The Supreme Court recently heard arguments in Janus v. AFSCME, a case involving “agency fees” that unions impose on workers who aren’t members to cover union activities with the exception of political action. Since the oral arguments took place, most news outlets, court watchers and even most union leaders have predicted that the court will side with Mark Janus, a public employee in Illinois who is required by state law to pay the American Federation of State, County and Municipal Employees a monthly fee.
As a teacher who was a plaintiff in a similar case two years ago, I hope the predictions on the court’s decision are correct. Although Janus is not a teacher, his case mirrors Friedrichs v. California Teachers Association in its purpose: No government worker should be forced to fund a union as a condition of employment, and no worker should be forced to pay for political speech with which he disagrees.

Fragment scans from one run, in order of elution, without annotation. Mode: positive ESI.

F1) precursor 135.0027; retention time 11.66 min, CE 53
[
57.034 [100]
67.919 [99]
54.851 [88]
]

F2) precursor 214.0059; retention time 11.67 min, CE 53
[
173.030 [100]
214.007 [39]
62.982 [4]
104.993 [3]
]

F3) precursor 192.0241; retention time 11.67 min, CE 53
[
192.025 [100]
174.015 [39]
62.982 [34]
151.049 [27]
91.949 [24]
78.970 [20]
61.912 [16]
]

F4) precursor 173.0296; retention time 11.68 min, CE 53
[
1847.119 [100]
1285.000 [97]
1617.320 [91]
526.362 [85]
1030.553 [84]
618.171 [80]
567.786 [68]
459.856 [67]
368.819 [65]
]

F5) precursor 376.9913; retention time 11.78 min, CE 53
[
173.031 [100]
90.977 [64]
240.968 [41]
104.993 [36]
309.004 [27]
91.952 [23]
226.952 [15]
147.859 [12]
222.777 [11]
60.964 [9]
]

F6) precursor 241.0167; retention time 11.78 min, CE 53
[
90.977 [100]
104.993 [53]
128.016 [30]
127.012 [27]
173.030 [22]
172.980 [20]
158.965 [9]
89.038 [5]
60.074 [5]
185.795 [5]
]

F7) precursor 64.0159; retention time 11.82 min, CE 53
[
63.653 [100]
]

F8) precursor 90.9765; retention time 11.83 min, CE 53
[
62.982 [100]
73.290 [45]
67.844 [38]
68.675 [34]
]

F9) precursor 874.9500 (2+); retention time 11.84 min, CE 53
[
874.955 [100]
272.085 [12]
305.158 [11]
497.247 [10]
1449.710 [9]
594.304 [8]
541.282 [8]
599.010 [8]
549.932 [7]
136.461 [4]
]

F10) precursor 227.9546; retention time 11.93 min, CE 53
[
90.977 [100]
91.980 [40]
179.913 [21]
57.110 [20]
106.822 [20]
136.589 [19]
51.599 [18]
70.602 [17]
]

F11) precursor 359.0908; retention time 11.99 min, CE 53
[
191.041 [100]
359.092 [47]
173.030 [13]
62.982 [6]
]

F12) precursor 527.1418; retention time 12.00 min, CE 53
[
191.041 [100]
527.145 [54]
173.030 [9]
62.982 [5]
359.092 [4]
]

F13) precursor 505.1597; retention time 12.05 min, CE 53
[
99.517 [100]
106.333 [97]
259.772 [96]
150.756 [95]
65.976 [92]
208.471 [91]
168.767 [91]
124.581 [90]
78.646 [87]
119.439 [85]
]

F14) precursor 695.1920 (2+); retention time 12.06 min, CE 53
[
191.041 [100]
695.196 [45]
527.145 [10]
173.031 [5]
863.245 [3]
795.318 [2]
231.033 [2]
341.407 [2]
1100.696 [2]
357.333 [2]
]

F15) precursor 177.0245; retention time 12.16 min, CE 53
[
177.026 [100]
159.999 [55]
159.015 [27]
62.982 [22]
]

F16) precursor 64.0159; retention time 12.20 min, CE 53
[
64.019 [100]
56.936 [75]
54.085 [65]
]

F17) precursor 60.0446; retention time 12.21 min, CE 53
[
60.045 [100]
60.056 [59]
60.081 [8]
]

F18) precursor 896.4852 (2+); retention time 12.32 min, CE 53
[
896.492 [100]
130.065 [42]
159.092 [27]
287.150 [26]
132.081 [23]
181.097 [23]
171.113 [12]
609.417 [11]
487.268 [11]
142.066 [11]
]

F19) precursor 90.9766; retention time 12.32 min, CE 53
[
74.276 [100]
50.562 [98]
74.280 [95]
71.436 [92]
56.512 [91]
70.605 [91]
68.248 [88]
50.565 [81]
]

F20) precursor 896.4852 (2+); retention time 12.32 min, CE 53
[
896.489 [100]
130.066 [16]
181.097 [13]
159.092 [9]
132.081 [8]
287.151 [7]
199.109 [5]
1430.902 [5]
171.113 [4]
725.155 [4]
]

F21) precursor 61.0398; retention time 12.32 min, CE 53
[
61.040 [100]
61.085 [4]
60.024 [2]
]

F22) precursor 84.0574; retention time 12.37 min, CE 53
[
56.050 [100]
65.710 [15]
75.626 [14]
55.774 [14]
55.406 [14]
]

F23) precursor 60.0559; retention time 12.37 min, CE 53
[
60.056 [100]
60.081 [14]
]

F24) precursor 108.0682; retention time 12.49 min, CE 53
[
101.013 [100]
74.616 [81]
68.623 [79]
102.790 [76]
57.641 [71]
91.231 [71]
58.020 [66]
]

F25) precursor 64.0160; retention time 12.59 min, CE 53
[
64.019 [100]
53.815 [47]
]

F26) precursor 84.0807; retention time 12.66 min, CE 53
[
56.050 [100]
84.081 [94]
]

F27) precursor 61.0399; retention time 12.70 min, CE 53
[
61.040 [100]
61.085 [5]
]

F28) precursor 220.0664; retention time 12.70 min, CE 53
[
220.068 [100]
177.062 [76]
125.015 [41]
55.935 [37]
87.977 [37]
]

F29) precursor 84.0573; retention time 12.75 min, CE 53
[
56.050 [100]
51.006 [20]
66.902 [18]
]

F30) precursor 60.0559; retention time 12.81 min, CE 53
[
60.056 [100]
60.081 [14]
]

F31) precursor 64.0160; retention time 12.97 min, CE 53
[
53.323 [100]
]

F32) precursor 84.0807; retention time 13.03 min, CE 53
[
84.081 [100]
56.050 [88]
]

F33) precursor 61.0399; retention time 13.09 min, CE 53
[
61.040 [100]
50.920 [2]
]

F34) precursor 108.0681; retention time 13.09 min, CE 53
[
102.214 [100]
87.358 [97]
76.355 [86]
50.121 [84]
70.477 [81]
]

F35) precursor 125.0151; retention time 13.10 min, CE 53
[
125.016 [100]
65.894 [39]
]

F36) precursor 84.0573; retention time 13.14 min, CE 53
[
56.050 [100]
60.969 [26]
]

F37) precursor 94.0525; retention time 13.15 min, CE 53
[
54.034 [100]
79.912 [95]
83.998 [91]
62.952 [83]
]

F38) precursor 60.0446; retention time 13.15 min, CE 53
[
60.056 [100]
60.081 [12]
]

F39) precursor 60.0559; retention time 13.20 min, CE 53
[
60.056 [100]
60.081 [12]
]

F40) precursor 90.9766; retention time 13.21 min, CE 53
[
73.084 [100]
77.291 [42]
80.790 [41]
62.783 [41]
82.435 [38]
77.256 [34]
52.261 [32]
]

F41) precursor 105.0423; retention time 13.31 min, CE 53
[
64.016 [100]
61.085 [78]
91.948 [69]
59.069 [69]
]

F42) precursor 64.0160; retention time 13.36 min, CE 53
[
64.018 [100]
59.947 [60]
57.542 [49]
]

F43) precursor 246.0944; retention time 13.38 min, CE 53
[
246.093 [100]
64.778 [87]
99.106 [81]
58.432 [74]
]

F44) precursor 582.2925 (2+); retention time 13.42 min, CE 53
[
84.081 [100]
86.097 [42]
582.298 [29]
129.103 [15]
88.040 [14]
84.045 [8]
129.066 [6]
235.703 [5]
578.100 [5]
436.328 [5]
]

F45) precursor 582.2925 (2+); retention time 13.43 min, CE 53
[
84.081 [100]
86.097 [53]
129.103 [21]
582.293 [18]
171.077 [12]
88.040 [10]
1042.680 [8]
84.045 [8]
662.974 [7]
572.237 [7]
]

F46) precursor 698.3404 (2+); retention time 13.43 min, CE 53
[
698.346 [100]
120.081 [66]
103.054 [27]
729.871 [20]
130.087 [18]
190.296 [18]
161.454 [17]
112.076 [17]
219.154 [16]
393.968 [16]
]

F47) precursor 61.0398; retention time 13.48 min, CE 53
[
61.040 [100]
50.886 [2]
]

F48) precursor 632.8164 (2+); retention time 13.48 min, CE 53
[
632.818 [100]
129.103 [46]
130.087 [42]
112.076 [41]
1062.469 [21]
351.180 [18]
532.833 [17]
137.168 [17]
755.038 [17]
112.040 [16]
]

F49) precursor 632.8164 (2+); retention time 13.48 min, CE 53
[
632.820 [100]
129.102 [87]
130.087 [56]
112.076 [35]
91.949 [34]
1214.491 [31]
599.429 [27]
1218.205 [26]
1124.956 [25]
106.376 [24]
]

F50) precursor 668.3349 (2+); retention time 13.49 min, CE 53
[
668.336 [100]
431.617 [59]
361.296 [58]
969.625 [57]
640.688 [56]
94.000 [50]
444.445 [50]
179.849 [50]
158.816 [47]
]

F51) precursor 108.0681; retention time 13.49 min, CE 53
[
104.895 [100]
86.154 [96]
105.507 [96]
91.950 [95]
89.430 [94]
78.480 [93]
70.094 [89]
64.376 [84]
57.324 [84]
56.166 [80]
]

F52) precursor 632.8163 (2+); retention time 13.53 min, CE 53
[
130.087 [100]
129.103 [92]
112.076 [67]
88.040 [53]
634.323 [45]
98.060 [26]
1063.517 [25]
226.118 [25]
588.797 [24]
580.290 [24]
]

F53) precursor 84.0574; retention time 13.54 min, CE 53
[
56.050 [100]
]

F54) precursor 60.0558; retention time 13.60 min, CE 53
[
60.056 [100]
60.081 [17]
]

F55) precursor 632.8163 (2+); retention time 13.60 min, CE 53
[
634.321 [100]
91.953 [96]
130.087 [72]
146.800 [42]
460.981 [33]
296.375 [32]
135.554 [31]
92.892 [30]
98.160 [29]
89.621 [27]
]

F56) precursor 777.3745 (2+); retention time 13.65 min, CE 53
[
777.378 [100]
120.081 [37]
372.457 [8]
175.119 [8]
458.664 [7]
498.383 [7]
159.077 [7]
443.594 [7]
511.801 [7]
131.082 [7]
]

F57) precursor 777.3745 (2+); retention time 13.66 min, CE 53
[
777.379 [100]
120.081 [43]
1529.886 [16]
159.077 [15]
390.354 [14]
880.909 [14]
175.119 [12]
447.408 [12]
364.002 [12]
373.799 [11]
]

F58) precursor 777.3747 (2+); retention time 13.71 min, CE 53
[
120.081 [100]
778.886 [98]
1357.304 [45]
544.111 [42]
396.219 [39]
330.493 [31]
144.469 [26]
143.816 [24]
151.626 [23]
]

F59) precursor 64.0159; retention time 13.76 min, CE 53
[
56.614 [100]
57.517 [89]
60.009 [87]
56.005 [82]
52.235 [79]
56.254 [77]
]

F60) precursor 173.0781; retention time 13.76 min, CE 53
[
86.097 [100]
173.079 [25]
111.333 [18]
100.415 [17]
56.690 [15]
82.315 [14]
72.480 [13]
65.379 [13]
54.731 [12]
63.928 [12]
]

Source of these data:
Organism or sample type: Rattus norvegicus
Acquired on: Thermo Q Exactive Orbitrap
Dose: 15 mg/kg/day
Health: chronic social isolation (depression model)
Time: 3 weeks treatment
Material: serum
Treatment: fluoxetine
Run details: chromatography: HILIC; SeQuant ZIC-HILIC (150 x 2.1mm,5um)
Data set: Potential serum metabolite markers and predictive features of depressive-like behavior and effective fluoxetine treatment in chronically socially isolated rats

I resigned from the teachers’ union about 20 years ago. Despite saying “thanks, but no thanks” to union membership, they still pull dues money out of my check against my wishes. This continues like clockwork, month after month, year after year. If I fill out the necessary paperwork each school year, I get about 38 percent of my dues money back, since that amount is what the union claims it spends on political activity. By law, I don’t have to pay for what the union says is “political.” But, just 38 percent?